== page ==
Thursday, July 9, 2009

Star Trek Movie Review

Star Trek
Father: *** 1/2 Son: ****

William the Younger:

Yup, we saw Star Trek. Of course we would, dad and I are BIG Trekkies, so we went and saw this on opening day, and I can't say that we were disappointed.

The opening of this movie is set in the year 2233, and most of the movie is set in the year 2258. This is about the plot: Nero, the Romulan villain of this movie, is from the future. In the future were Nero is from, a star has gone supernova, and threatens to destroy Romulus. The future Spock has decided to help the Romulans by manning a ship called "The Jellyfish," which is equipped with "red matter" that, if shot into the supernova, would create a quantum singularity that would consume the supernova.

But Spock is to late and Romulus is destroyed. Nero, enraged that Spock did not save his world, promises that he will destroy all of the worlds that have anything to do with the Federation.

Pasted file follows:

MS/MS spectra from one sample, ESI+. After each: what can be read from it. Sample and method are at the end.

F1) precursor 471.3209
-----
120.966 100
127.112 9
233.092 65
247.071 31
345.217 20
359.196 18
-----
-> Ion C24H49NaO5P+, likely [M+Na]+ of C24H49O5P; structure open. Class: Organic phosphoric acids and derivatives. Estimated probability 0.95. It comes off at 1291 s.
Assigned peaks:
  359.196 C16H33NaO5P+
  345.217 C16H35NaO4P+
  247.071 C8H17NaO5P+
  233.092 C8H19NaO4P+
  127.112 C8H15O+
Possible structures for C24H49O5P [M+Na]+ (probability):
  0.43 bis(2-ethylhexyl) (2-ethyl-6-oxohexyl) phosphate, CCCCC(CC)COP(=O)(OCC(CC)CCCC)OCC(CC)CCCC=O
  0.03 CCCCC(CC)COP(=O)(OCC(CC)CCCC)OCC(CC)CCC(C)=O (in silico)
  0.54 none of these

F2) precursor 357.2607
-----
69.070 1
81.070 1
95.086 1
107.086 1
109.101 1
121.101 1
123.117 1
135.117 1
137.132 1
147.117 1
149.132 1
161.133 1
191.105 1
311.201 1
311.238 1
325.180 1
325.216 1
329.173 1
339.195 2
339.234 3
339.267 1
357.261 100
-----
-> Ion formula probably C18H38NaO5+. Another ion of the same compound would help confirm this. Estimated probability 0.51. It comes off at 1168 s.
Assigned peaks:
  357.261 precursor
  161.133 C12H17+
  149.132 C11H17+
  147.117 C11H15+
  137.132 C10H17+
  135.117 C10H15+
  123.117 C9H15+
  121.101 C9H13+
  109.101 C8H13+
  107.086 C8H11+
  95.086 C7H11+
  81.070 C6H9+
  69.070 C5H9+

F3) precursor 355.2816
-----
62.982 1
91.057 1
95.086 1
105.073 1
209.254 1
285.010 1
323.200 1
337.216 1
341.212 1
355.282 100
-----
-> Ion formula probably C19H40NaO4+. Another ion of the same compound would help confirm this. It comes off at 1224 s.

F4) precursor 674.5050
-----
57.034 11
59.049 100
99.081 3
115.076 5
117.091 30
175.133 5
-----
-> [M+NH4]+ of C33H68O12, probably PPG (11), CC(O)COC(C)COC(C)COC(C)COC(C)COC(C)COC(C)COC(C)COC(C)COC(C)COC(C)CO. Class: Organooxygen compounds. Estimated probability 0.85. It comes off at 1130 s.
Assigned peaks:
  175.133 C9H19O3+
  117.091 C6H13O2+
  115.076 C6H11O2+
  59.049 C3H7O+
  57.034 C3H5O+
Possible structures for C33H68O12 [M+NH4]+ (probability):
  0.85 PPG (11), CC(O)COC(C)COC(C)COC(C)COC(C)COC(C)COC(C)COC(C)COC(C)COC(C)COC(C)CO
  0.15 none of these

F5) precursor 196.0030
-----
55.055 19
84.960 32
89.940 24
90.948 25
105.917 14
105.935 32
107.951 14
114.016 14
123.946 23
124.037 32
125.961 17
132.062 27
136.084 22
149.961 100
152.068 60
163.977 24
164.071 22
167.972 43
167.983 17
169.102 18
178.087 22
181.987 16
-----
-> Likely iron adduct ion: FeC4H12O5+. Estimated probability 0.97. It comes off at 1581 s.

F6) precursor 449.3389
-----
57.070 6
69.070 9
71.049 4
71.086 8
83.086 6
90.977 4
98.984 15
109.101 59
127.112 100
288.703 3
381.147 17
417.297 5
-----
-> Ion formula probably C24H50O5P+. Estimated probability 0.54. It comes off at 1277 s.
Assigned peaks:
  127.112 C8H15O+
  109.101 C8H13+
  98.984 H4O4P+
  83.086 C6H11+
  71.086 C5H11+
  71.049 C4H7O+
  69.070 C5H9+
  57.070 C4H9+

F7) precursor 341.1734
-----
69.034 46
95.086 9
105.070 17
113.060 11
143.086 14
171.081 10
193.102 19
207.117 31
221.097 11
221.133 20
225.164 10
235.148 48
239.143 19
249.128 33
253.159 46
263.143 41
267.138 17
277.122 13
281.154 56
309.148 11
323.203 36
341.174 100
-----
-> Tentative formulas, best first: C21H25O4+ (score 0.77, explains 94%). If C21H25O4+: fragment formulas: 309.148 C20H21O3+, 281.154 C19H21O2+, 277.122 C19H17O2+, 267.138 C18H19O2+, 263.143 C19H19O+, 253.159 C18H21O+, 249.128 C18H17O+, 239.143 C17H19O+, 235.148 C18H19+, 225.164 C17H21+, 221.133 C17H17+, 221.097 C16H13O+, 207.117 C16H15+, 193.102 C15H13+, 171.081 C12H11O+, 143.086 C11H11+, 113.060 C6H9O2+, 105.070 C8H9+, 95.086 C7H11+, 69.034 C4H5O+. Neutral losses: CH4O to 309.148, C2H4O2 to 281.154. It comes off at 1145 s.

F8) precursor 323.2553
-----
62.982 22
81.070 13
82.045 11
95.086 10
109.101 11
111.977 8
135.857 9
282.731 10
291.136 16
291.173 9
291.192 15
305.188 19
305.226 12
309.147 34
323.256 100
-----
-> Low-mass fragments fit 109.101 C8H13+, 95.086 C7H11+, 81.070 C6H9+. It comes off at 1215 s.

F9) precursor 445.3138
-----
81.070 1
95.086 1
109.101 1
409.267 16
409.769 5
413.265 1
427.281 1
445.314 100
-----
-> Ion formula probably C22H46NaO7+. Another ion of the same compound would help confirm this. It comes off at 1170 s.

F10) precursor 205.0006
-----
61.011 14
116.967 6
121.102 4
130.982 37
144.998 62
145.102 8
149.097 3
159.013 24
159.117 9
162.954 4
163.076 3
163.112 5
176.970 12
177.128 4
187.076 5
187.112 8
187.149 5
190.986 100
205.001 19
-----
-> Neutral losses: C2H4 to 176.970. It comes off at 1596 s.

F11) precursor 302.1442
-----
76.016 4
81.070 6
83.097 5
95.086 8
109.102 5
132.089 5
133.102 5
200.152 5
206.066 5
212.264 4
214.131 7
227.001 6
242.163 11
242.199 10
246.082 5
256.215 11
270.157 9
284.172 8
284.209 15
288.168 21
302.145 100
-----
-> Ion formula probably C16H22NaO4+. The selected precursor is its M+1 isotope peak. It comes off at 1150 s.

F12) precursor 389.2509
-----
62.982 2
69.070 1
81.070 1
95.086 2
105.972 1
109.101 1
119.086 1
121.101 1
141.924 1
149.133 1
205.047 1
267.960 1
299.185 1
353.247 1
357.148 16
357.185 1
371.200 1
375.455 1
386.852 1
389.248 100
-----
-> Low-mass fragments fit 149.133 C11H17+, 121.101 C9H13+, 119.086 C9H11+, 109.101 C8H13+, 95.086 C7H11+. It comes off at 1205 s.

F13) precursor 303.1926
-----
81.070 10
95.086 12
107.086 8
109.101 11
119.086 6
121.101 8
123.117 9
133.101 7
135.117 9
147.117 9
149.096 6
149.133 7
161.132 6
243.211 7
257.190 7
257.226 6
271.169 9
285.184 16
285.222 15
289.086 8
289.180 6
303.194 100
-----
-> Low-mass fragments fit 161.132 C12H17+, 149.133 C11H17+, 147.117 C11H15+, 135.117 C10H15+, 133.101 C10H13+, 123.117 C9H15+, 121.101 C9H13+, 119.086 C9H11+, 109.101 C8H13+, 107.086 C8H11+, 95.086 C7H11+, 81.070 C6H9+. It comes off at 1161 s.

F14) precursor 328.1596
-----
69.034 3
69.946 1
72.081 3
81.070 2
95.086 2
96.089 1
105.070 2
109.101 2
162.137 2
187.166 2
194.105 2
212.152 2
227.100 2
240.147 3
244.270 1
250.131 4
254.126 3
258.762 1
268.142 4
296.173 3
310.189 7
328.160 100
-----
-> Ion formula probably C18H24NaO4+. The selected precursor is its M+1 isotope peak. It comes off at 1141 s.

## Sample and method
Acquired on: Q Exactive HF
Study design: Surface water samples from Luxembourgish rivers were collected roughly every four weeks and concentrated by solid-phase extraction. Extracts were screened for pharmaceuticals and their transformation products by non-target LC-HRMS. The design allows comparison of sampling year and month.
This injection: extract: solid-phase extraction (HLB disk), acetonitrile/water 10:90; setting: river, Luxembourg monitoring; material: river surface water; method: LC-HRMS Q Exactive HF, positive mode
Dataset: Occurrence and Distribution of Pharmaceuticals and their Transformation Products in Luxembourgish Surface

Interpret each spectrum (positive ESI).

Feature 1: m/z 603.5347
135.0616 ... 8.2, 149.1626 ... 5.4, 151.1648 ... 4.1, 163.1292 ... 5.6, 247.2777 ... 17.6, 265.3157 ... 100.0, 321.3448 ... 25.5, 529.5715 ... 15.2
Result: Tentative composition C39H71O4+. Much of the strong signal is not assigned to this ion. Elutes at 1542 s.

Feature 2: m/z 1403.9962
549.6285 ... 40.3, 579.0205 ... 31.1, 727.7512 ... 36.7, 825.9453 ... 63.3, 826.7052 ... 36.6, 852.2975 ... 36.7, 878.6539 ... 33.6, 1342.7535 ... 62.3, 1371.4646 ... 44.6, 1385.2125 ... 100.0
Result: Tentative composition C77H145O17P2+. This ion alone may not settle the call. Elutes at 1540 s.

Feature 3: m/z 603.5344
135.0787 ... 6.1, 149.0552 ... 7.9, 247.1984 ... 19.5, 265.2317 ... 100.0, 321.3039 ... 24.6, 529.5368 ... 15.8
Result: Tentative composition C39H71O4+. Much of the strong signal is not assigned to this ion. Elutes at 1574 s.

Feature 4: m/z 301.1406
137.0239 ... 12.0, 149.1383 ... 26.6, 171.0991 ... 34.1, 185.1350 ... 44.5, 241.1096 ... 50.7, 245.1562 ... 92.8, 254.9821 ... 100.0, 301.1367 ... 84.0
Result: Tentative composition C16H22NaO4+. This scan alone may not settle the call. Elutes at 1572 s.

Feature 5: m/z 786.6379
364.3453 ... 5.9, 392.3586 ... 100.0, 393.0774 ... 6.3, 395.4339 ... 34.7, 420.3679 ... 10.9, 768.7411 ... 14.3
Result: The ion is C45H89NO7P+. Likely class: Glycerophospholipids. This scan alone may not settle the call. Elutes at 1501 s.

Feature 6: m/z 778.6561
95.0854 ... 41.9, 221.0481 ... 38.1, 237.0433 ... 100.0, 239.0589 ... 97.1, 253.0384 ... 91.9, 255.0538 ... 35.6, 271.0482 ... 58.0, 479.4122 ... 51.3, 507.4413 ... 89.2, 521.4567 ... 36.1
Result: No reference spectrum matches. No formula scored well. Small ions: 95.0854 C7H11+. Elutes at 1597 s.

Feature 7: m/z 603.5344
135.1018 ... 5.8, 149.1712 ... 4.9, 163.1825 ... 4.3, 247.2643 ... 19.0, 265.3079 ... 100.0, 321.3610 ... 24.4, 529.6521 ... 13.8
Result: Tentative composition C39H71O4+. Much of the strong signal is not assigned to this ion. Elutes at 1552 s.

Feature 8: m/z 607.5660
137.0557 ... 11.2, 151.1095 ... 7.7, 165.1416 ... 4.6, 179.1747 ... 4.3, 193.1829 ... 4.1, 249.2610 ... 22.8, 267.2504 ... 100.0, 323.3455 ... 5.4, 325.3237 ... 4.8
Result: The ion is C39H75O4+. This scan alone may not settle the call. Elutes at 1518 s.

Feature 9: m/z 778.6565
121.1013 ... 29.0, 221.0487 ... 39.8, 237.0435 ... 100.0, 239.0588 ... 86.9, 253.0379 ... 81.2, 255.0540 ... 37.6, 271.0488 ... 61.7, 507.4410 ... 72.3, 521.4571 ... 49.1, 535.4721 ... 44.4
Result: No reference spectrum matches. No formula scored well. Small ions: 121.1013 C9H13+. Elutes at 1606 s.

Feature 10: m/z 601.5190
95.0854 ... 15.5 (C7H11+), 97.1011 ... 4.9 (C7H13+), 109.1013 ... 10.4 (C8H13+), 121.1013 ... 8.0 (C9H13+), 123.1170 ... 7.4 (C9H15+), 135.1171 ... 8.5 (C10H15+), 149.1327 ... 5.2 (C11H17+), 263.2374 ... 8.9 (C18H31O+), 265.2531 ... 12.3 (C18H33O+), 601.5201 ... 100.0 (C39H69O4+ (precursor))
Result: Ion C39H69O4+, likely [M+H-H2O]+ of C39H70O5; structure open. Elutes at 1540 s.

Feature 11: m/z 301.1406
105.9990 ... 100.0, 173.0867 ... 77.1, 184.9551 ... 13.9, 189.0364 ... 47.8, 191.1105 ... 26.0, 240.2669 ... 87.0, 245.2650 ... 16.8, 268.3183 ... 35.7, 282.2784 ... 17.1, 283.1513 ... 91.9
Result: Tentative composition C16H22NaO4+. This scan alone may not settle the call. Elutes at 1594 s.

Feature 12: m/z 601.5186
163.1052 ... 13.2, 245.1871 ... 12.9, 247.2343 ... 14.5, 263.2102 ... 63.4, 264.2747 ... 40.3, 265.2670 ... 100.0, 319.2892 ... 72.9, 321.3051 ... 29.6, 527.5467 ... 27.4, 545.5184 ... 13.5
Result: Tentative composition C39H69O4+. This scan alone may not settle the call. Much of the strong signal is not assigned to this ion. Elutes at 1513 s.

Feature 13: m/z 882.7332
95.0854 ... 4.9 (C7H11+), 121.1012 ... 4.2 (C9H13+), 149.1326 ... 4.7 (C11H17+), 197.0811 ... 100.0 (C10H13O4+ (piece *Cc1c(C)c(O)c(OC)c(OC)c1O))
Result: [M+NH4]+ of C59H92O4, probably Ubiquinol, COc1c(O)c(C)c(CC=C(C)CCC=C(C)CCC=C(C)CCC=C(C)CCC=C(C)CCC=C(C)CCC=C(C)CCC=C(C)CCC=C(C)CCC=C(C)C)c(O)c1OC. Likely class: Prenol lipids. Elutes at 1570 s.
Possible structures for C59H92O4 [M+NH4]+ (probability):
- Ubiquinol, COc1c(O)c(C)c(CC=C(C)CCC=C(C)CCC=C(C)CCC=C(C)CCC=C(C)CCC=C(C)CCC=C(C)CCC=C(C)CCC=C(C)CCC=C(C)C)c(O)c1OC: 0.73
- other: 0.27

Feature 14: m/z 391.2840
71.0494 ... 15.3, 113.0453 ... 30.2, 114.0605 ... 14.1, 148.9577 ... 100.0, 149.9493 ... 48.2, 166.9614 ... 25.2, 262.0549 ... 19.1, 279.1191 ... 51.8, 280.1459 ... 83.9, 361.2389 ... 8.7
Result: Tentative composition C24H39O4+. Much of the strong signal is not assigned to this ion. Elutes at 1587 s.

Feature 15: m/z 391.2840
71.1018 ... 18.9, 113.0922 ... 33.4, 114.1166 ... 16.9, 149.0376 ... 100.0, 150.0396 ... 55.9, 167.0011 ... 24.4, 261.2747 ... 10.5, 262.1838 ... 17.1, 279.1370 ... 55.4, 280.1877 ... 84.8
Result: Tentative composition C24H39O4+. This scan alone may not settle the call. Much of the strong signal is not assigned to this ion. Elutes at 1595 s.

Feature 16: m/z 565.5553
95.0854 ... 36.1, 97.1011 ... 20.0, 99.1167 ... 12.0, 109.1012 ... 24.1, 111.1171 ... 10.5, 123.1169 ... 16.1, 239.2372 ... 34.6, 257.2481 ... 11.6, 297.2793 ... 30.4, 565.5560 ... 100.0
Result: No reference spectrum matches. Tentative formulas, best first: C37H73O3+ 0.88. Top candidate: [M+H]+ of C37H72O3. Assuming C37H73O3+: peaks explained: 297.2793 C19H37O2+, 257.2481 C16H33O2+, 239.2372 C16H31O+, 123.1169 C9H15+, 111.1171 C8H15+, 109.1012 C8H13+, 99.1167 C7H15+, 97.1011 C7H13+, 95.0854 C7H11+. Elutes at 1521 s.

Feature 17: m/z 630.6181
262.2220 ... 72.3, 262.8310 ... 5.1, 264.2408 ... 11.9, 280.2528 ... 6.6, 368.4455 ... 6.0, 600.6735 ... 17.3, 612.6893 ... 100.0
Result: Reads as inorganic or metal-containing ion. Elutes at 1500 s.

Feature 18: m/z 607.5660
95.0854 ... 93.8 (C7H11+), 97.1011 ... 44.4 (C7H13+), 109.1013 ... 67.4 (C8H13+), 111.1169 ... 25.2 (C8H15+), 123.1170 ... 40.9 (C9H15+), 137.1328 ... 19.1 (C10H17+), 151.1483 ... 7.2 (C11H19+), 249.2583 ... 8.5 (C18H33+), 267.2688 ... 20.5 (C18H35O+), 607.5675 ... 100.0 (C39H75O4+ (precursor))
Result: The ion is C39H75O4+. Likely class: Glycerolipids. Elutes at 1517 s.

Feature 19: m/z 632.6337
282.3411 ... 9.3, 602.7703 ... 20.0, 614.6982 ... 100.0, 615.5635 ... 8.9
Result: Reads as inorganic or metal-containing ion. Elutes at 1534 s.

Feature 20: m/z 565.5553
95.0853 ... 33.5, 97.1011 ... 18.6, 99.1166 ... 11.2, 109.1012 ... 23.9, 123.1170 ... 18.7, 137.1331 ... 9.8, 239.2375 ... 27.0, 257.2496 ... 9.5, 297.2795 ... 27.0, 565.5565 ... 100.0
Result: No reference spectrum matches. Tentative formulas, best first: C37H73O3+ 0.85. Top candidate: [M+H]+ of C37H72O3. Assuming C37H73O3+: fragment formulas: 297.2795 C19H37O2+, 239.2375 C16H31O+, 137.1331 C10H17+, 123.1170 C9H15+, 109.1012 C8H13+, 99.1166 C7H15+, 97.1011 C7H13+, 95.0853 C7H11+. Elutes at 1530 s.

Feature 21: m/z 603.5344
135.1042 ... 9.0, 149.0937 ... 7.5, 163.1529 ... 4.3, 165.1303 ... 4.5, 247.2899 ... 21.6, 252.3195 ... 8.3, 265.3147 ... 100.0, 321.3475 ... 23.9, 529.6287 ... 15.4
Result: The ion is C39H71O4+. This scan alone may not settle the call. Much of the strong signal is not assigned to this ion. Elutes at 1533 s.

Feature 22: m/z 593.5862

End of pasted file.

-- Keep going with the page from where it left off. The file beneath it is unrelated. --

That's about it. I can't tell you anymore, otherwise I will spoil all of the awesome things in this film, and we wouldn't want that. Anyway, the acting in this is amazing, specifically Zachary Quinto who plays the younger Spock.

My dad thinks that Bruce Greenwood, who plays Captain Christopher Pike was the best, but that's besides the point. Chris Pine, who plays Kirk was great, and just about everyone else. Even Chekov, who has some hilarious Russian stereotypical scenes like pronouncing Vulcan "Wulcan." The special effects are life like, and the action is spot-on.

And I have to mention that the score is just awesome!! This film is just so amazing because it is beautifully written, and superbly directed. So if you're into awesome special effects, great adventure, a superb cast, big explosions, Star Trek, and amazing storytelling like I am, you should see this.

William the Elder:

As a Trek-Dork of long standing I have made it a policy -- nay, a law as insurmountable as the decrees of the Medes and Persians -- that I must see each new Star Trek film at the first available showing.